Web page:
Tan in color, with alternating light and dark brown (oblique) bands across their forewings. Female moths are larger and more distinctively marked.
Dull, greenish yellow eggs are laid in flattened, overlapping masses of up to 200 on leaves. Egg mass is approximately 0.275 by 0.551 in or 7 mm by 14 mm in diameter.
Fully-grown larvae are 0 .75 – 1 in or 19 to 25 .4 mm long, yellowish green with brown to black head capsule.
Apples, pears, walnuts, filberts, pistachios, stone fruit, oaks, berries, grapes, hops, azaleas.
- Larvae from overwintering generation become active in March and April, feeding on leaves and developing fruit.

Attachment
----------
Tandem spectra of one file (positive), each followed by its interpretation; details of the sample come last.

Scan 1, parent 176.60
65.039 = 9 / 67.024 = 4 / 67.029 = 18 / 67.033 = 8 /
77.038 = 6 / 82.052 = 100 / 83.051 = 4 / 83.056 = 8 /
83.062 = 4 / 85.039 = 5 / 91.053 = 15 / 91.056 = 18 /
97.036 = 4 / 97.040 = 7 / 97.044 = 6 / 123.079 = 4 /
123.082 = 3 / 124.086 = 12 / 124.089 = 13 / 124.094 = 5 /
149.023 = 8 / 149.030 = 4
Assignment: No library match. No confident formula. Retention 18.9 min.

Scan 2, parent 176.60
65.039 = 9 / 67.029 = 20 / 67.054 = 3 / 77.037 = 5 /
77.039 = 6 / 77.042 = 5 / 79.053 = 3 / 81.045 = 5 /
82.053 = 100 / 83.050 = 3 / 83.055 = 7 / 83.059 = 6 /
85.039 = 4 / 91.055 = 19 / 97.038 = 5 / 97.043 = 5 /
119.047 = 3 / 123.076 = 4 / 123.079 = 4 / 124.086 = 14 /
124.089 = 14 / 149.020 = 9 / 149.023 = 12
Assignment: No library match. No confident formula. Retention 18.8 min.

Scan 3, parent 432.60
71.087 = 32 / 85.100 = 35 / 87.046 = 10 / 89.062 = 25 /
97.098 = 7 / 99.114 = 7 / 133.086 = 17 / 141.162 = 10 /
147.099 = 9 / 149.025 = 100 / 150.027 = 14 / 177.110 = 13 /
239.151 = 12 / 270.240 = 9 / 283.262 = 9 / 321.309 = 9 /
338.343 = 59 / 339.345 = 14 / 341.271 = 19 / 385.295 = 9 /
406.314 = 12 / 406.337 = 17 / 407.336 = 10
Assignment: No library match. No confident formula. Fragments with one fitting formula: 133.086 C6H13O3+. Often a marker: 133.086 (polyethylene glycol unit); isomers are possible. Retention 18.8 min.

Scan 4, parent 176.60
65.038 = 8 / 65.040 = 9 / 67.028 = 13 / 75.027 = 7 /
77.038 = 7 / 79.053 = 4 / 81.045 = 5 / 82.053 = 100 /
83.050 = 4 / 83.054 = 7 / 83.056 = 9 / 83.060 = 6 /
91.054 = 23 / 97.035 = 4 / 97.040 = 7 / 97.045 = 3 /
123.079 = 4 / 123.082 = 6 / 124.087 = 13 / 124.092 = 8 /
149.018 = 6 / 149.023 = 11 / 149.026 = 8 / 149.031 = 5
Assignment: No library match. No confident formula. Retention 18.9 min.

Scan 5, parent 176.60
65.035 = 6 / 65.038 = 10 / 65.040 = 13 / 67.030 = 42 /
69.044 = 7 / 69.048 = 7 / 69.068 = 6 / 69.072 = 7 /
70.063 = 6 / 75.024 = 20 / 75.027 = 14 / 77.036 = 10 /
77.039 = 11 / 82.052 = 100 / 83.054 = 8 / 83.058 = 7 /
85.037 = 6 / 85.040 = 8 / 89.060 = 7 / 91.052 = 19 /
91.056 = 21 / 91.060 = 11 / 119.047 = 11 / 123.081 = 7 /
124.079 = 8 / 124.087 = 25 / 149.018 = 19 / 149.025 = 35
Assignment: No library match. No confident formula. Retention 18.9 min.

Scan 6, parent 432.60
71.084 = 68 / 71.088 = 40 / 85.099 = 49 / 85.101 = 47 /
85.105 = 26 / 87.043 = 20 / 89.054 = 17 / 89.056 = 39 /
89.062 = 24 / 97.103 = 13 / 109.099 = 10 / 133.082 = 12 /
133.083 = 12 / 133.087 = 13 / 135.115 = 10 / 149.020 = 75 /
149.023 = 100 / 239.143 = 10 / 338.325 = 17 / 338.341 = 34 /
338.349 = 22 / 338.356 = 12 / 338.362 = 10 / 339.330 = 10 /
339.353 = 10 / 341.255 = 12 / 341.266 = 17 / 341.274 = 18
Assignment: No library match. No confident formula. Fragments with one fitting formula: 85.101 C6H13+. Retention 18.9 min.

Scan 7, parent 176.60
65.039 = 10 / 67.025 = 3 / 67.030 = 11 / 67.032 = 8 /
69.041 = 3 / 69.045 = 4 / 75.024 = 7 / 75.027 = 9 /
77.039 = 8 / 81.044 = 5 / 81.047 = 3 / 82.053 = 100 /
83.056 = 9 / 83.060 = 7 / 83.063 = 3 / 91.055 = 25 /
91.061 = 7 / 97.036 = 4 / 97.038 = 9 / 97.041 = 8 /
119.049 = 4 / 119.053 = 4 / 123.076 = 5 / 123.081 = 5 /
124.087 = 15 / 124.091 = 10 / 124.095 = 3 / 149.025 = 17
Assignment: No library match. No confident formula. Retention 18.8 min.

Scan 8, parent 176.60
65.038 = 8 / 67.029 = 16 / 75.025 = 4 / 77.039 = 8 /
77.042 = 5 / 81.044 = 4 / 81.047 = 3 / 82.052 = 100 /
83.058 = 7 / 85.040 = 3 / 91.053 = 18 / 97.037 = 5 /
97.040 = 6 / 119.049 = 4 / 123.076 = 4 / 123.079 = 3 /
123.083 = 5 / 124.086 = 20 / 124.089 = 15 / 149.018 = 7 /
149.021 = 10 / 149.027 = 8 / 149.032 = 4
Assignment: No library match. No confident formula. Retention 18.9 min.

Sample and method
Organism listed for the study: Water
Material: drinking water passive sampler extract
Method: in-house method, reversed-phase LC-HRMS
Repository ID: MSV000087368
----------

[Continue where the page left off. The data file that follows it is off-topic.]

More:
- Severely damaged fruit or clusters are often aborted by trees. Those remaining are deeply scarred and deformed.
- Summer generation larvae cause the most serious damage by shallow feeding in the skin (0.06 inch or 0.16 mm deep) or small holes near the stem end of the fruit.
- In hazelnuts, the second generation can cause nut drop by feeding on the shell of the developing nut.
- Two to three generations per year (in hazelnuts only two generations).
- Overwinters as third instar larvae in hibernacula in bark crevices.
- Adult emerges in mid-May in warmer regions, mid-June in cooler districts.
- Earliest emergence is May 15 (Hood River, OR), June 1 (Yakima, WA).